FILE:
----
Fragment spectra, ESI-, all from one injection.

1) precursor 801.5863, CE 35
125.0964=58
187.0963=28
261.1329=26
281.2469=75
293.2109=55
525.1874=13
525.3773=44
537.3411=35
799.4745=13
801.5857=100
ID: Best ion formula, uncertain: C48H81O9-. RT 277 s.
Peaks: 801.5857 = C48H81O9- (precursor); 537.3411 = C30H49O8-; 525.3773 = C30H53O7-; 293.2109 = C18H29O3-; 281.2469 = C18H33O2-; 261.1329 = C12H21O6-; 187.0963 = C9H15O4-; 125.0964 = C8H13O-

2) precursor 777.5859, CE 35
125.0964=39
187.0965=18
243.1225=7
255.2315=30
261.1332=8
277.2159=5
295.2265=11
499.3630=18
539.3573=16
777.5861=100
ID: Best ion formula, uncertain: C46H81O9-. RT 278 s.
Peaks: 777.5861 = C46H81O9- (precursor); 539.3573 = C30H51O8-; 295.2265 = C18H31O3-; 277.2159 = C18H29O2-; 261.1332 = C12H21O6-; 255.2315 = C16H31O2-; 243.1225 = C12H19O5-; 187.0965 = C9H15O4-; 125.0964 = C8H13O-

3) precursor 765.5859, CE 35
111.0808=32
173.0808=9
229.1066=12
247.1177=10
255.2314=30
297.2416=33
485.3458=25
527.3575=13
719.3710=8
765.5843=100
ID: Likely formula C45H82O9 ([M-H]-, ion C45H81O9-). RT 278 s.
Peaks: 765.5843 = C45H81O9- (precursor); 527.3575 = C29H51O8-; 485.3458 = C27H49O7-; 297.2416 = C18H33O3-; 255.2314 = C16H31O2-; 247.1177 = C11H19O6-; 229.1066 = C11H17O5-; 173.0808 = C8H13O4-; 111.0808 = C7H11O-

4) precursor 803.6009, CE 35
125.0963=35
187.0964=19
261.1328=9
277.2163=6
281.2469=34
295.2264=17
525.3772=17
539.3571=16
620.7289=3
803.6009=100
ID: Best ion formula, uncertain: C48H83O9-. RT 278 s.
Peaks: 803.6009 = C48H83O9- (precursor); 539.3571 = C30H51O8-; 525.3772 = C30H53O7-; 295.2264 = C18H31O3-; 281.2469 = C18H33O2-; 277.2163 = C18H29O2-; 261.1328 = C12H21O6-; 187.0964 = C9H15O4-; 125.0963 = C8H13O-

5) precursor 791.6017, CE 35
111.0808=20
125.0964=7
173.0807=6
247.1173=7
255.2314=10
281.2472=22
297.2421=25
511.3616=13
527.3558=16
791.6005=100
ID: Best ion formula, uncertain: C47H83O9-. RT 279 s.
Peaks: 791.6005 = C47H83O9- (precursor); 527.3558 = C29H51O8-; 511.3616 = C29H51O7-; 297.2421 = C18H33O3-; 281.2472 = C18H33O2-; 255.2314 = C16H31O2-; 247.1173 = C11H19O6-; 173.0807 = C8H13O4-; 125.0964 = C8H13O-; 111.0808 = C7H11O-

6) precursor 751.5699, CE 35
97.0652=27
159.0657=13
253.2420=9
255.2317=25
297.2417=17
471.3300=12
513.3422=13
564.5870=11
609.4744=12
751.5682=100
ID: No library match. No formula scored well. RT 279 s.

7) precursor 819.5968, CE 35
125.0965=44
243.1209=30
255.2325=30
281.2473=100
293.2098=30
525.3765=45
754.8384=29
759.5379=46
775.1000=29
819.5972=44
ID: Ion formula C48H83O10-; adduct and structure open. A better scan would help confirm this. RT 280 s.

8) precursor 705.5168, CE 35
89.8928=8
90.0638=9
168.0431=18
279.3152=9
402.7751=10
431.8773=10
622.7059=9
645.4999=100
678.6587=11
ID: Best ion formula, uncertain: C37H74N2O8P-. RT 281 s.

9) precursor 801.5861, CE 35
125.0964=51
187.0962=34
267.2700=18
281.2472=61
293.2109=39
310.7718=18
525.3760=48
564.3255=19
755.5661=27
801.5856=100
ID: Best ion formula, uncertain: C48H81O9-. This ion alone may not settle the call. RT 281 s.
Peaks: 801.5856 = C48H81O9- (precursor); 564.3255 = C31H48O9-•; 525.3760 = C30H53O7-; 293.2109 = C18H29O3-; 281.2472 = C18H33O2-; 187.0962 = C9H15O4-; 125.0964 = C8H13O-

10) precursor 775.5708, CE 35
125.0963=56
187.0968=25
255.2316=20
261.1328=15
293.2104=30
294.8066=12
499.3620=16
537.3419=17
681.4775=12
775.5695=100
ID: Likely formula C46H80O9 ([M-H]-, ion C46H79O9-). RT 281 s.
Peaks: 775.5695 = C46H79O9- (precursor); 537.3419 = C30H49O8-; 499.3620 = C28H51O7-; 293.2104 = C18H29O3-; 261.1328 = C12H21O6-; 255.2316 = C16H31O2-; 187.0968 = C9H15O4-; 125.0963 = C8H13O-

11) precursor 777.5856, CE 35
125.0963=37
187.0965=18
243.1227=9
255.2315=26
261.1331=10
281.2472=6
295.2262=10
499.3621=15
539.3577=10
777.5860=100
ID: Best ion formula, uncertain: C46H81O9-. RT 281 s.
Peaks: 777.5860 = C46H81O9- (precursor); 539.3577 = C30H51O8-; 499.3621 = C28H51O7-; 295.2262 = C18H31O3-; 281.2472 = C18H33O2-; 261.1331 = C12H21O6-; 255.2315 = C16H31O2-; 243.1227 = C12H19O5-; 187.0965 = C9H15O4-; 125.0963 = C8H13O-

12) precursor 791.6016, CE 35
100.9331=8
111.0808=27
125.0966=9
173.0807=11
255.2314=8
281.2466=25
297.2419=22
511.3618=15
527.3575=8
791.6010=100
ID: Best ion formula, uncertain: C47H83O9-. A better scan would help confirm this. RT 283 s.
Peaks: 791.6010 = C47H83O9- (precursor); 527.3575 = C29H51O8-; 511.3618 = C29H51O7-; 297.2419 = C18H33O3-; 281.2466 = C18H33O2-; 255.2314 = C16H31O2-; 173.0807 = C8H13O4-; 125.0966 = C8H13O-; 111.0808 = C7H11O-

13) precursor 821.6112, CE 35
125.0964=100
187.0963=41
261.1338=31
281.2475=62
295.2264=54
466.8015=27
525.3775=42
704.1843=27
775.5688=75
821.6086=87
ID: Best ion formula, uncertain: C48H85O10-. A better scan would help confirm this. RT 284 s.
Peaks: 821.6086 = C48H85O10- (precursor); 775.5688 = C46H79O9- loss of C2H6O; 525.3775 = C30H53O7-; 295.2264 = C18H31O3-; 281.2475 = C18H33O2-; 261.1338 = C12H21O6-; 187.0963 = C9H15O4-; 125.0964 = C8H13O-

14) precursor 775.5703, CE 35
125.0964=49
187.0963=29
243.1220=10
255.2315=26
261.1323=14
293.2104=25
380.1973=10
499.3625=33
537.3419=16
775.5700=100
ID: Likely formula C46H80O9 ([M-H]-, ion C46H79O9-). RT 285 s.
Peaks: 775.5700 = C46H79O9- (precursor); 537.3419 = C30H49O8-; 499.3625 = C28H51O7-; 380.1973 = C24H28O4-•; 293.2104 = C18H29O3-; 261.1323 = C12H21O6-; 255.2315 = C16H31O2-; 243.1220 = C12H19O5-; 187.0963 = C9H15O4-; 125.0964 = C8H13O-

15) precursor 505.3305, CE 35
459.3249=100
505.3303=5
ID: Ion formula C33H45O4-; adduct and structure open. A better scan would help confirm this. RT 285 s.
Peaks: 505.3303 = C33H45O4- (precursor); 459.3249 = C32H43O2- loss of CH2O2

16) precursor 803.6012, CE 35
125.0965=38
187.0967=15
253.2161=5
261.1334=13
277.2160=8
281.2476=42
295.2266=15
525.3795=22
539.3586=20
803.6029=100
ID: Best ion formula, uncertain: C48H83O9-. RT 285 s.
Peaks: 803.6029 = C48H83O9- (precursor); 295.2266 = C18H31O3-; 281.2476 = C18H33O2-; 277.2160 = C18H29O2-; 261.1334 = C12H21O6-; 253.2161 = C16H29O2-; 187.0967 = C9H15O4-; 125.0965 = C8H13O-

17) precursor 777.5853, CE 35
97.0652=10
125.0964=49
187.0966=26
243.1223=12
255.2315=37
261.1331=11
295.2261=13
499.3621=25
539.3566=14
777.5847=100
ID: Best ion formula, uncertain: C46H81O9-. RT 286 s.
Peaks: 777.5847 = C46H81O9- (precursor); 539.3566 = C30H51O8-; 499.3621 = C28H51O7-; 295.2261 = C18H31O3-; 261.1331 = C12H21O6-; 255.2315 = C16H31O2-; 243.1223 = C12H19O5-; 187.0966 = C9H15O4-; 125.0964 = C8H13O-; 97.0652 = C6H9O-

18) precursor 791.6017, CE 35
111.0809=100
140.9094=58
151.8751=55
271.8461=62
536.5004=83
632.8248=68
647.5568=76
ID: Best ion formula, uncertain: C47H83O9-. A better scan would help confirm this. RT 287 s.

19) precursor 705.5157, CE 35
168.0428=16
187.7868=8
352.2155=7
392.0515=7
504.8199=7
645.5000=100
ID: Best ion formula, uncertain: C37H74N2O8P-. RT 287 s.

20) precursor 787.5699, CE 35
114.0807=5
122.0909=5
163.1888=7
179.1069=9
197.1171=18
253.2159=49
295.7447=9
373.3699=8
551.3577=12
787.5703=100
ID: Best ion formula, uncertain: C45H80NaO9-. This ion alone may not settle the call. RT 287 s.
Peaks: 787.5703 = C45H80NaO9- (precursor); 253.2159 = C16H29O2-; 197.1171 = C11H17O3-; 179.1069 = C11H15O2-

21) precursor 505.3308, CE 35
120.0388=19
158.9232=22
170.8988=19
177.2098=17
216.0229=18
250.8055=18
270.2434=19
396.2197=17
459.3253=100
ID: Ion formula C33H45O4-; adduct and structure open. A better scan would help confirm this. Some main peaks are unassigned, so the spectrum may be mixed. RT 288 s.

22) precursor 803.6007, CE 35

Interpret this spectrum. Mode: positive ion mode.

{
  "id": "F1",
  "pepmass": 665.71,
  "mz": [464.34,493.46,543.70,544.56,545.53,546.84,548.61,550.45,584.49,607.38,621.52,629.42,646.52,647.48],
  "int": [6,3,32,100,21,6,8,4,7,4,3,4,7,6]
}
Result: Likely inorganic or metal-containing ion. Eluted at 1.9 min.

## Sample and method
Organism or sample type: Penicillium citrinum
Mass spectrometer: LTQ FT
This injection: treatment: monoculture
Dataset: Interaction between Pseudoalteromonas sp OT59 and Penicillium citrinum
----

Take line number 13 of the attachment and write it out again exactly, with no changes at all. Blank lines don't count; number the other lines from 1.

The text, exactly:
ID: Best ion formula, uncertain: C48H81O9-. RT 277 s.